Zefr, the video ID and advertising tech company that knows more about what content exists on YouTube than probably anybody else in the business, has been easily convincing advertisers for
some time now that a relevant ad placed against relevant YouTube content is usually a great way to get a message across.
As logical as that sounds, a study of the effect of
contextually congruent ads and content, has never been done, or so the company says.
And now it has. Zefr joined with IPG Media Lab to explore how context aids recall and purchase
and recommendation. The research itself took more than a year to complete.
No surprise. Contextual targeting seems to matter, compared to other logical ways to place ads.
“The Power of Relevance:Content, Context and Emotions” out today, studied 8.600 consumers, showing them the same video ads across all
kinds of content.
For example, study subjects were shown a brand’s ad and a YouTube video that matched the brand’s demographics. Or an ad matched with the kind of
content the brand usually targets. And finally, an ad whose content is contextually similar to the YouTube content that’s shown–like, to pick an obvious one, a diaper ad before an instructional
video about picking the safest infant car seat.
Advertisers participating in the study included Miller Coors, Sony, Dr. Pepper/Snapple, BMW and another “major auto
brand,” and likewise unnamed “major insurance brand.”
When that contextual match is applied, 73% of consumers felt the ads complemented the overall video
experience. That’s far better than that ad shown without context.
Contextually relevant ads are perceived as far more educational, entertaining, Interesting, authentic
and “uplifting,” this study says.
‘It’s really like the ads in Vogue magazine,” says Dave Rosner, Zefr’s executive vice president of
strategic marketing. “The ads work so well because they go with the content.” With Zefr’s knowledge of YouTube content–where, arguably, there are bushels of videos for just about
every conceivable subject on Earth–it is very possible to match apple videos with apples ads, and end up with a bushel of apple consumers.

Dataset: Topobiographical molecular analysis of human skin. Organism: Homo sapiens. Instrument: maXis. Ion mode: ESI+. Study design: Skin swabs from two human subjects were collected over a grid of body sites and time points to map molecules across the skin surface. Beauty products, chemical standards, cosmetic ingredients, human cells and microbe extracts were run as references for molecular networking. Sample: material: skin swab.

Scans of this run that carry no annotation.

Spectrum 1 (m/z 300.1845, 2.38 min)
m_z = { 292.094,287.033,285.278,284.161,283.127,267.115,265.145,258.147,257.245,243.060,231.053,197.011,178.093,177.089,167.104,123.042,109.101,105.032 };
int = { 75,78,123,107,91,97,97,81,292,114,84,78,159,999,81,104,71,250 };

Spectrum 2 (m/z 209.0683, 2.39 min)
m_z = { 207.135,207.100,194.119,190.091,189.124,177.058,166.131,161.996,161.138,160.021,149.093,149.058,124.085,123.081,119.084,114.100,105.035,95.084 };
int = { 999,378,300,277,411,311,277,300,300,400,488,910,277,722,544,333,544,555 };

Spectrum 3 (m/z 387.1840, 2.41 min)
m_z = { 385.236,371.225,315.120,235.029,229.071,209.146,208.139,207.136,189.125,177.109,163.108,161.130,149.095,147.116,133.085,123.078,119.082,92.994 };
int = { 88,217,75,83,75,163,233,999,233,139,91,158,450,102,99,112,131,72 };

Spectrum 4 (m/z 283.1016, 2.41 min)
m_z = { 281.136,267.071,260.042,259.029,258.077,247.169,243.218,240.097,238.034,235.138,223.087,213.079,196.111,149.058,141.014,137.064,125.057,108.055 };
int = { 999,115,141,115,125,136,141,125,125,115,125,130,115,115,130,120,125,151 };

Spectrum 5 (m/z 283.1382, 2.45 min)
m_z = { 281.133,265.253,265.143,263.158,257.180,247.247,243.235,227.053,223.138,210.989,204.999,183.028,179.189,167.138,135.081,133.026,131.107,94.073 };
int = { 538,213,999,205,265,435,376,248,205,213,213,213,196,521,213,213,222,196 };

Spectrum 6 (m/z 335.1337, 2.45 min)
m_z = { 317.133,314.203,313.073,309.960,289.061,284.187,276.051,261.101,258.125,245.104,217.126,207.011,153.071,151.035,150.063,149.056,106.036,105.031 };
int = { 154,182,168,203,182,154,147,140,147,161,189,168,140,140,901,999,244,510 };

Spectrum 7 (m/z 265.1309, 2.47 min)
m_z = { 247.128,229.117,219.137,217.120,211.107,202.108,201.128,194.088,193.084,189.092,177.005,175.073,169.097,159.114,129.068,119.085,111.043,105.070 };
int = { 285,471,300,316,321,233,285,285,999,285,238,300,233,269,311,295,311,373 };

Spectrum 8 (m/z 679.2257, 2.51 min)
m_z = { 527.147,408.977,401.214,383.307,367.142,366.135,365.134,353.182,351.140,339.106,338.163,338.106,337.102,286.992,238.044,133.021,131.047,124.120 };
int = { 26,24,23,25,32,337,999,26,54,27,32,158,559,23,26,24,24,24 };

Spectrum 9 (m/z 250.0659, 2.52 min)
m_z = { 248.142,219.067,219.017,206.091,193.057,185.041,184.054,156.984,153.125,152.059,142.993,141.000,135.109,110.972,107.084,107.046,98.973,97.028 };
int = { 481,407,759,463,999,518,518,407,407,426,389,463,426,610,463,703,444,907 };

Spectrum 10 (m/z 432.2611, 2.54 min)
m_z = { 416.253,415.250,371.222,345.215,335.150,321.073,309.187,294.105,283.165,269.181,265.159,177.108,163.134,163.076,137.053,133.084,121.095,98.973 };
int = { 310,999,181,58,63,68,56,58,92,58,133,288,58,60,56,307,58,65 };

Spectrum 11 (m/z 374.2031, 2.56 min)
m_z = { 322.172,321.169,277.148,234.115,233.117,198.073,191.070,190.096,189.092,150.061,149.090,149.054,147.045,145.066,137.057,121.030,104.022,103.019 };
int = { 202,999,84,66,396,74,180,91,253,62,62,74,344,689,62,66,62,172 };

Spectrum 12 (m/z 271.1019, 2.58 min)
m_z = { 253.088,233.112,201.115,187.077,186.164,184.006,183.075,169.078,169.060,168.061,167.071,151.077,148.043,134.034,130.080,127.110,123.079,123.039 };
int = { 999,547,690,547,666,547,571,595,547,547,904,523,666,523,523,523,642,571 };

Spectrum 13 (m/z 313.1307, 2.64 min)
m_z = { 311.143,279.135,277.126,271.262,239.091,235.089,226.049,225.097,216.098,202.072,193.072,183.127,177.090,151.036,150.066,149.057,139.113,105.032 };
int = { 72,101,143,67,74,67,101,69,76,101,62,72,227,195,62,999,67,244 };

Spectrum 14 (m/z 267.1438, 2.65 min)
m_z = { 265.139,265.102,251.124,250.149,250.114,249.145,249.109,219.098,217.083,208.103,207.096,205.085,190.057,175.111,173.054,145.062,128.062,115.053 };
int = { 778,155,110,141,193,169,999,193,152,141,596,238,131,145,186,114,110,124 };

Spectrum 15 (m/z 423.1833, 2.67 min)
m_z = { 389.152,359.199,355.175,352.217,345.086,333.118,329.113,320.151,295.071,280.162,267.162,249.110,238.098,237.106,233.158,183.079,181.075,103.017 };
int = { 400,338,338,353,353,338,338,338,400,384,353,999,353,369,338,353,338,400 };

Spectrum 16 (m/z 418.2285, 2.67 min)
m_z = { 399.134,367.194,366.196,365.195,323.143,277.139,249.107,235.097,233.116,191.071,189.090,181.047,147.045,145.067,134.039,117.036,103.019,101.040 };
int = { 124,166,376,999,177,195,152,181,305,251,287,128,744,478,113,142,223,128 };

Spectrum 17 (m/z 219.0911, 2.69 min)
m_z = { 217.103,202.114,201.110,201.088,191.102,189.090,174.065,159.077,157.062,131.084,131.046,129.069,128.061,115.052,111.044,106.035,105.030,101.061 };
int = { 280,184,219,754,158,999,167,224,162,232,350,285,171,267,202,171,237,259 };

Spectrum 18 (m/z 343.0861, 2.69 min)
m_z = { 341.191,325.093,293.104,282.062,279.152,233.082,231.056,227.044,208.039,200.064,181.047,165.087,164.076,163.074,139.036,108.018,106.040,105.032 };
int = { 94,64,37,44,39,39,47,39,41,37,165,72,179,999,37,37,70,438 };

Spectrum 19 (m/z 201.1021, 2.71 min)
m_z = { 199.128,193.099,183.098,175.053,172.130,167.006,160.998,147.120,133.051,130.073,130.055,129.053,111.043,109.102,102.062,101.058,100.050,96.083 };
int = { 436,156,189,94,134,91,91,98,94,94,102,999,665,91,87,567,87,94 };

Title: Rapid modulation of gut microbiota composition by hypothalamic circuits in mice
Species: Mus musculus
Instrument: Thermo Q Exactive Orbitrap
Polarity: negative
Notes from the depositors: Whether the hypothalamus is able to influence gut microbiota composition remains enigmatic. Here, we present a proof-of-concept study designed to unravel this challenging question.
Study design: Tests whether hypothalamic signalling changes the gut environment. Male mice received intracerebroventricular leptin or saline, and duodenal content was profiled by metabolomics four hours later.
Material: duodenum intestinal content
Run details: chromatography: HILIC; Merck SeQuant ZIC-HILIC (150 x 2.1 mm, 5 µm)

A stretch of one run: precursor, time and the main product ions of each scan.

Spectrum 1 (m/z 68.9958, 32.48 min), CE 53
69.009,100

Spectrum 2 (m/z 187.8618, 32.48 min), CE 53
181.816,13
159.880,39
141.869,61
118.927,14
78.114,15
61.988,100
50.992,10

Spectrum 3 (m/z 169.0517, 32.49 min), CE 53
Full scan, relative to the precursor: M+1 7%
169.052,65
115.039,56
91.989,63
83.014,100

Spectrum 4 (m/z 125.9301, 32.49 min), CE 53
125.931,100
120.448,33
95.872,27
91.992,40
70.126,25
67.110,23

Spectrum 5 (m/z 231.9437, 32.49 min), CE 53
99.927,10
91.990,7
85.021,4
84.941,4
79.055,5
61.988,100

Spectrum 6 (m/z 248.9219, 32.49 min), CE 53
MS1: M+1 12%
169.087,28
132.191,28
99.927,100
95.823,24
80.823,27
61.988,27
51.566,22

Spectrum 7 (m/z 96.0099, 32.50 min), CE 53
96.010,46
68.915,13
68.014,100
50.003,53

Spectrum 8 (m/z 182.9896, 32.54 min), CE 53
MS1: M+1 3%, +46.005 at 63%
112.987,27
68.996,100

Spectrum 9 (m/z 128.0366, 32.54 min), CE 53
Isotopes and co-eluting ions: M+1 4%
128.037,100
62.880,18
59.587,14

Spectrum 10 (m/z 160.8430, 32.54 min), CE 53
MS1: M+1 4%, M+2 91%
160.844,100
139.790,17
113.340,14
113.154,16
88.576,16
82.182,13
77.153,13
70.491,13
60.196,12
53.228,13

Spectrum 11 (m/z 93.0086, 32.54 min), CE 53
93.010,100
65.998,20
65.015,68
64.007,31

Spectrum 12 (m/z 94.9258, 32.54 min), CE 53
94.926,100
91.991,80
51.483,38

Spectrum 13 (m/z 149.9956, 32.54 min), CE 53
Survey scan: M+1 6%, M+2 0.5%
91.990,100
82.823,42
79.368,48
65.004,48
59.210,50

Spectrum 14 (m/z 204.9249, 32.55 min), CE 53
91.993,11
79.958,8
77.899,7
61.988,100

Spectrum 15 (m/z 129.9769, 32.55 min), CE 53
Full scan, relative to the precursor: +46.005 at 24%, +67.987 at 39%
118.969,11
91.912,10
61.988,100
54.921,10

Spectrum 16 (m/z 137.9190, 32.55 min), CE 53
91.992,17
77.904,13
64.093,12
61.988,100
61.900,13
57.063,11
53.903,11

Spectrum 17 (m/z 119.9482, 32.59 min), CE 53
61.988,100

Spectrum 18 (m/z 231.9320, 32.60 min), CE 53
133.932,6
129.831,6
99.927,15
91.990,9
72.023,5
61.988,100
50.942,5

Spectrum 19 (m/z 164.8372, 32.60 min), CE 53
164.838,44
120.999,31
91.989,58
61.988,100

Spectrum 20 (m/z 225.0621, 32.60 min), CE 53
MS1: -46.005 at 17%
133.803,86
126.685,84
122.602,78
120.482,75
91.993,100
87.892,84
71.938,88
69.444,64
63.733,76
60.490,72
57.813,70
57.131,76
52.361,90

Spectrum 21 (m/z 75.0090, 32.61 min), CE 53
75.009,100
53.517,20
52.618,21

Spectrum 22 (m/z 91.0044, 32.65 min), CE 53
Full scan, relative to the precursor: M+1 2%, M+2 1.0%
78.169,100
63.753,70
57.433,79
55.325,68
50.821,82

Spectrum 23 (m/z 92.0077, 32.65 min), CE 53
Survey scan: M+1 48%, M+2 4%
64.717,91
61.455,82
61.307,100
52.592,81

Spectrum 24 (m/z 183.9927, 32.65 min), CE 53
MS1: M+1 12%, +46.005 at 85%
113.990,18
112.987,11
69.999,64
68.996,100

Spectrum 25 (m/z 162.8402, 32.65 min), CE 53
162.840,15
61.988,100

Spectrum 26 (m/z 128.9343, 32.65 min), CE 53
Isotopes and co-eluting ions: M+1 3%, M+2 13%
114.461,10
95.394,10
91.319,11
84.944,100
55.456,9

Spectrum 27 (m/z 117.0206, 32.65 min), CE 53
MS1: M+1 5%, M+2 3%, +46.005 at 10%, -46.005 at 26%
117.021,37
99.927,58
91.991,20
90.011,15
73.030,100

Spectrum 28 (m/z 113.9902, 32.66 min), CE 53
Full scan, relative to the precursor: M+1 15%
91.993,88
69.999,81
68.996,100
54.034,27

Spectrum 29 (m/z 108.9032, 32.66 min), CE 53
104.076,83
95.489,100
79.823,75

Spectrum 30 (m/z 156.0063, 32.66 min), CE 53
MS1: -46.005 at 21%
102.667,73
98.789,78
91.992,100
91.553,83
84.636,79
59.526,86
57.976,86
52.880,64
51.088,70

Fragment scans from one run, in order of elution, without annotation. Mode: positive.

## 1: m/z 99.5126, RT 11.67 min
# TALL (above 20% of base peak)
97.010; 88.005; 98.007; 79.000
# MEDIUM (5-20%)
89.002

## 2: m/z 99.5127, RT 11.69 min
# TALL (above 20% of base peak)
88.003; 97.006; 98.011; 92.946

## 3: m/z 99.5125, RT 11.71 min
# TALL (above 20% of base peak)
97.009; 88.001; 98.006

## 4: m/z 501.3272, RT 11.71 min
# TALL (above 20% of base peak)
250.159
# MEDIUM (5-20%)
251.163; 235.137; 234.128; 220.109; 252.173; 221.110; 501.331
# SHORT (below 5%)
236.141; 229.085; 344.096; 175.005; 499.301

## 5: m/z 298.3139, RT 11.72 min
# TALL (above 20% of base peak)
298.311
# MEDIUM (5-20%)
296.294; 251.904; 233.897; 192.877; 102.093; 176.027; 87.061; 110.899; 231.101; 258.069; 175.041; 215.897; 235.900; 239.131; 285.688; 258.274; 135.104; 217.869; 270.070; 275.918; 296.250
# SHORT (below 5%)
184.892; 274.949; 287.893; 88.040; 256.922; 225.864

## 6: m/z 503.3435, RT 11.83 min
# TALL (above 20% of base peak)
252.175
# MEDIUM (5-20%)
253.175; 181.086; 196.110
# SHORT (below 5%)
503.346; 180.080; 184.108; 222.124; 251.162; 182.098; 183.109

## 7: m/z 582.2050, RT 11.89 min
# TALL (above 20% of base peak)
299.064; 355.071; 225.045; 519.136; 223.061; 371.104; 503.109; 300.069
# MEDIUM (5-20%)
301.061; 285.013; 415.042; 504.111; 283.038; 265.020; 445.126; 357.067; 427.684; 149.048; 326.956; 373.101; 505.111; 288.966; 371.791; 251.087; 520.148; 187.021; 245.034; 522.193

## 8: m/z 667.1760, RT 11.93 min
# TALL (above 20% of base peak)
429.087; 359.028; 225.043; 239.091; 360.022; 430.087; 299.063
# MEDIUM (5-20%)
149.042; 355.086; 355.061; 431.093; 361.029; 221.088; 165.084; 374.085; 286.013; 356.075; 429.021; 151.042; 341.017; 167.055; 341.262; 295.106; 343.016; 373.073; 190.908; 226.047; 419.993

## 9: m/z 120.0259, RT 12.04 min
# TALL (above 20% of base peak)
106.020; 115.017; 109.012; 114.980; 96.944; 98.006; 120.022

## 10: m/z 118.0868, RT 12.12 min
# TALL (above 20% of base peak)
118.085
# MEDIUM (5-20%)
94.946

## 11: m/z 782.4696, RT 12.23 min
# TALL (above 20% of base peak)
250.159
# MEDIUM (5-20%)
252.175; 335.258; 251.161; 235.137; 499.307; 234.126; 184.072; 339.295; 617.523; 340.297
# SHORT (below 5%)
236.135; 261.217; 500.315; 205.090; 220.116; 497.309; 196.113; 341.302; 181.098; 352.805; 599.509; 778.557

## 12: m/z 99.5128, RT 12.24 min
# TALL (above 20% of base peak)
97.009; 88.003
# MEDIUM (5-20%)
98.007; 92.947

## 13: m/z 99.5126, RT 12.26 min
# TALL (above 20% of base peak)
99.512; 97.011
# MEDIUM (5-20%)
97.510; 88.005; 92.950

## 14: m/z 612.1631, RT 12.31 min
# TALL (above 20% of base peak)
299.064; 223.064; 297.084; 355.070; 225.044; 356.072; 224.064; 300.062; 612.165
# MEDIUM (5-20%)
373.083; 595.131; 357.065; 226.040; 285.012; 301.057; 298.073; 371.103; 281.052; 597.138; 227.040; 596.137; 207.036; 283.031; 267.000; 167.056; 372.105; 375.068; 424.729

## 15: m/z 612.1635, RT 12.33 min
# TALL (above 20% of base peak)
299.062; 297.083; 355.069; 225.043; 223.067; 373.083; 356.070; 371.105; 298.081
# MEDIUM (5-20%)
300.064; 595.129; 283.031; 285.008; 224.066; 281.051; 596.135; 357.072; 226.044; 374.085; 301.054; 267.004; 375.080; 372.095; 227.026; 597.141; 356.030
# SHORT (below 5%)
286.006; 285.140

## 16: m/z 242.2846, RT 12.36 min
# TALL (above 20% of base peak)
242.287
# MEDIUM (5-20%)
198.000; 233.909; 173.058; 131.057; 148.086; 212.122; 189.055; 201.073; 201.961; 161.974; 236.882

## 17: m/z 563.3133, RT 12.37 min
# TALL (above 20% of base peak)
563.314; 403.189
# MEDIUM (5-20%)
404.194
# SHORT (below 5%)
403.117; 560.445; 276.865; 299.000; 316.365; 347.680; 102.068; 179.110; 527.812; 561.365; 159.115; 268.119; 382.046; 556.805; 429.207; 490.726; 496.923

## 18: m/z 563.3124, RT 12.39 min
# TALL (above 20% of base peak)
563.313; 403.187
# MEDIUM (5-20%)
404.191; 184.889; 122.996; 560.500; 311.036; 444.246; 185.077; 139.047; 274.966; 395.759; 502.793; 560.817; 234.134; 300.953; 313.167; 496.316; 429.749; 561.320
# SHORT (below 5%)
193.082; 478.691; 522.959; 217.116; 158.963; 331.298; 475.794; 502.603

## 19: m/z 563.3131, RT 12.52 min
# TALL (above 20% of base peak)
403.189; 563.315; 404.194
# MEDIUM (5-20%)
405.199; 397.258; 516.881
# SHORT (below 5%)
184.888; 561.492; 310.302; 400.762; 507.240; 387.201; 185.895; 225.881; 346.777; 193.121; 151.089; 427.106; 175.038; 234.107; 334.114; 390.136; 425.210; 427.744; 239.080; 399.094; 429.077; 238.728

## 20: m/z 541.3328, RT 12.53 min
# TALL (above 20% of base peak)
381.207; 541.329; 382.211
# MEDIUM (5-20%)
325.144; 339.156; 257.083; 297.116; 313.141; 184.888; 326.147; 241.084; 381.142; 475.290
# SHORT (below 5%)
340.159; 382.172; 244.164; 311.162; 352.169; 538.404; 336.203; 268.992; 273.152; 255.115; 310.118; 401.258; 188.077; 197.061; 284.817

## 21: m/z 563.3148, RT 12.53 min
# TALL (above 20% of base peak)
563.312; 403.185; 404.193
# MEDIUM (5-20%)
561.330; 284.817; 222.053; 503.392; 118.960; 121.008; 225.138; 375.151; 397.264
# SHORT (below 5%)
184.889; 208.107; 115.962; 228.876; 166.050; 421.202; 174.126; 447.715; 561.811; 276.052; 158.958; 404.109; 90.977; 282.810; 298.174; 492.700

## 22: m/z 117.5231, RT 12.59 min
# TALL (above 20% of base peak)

“It’s more than granular than
just matching demographics and location,” he says. In fact, a good contextual match “even beats a good story. No matter how good the story in your ad is, if it’s not relevant at that
moment, an advertiser should just save their money.”
The Zefr study suggests contextual targeting is the tonic for ad blocking, which the study says has grown to 181 million
active installs last year, compared to just 54 million in 2013. To Rosner, that rebellion is a result of consumers who are “just sick of advertising because it’s irrelevant,” which
is always the positive spin on the growth of blockers.
Here’s an interesting flip-side development. Advertisers that try “conquesting”–that is, placing an ad
before a video that features a competitive brand in an attempt to steal the halo–usually are doing themselves no favors. That ruse barely works over other ways of placing ads–by audience or YouTube
And it actually hurts recall. In the end, The Power of Relevance study concludes, conquering ads lose, in terms of recall, brand favorability and purchase intent.
As I’ve indicated, a lot of the results in this study seem to be no-brainers. Like, it’s not so surprising that a happy ad matched with happy content scores best on favorability and
recommendation indexes, and a plus 17% on purchase intent.
Likewise, it’s not real brilliant to put a very serious ad before happy content. In that mix-and-match type,
purchase intent rises just 3%. So don’t do that!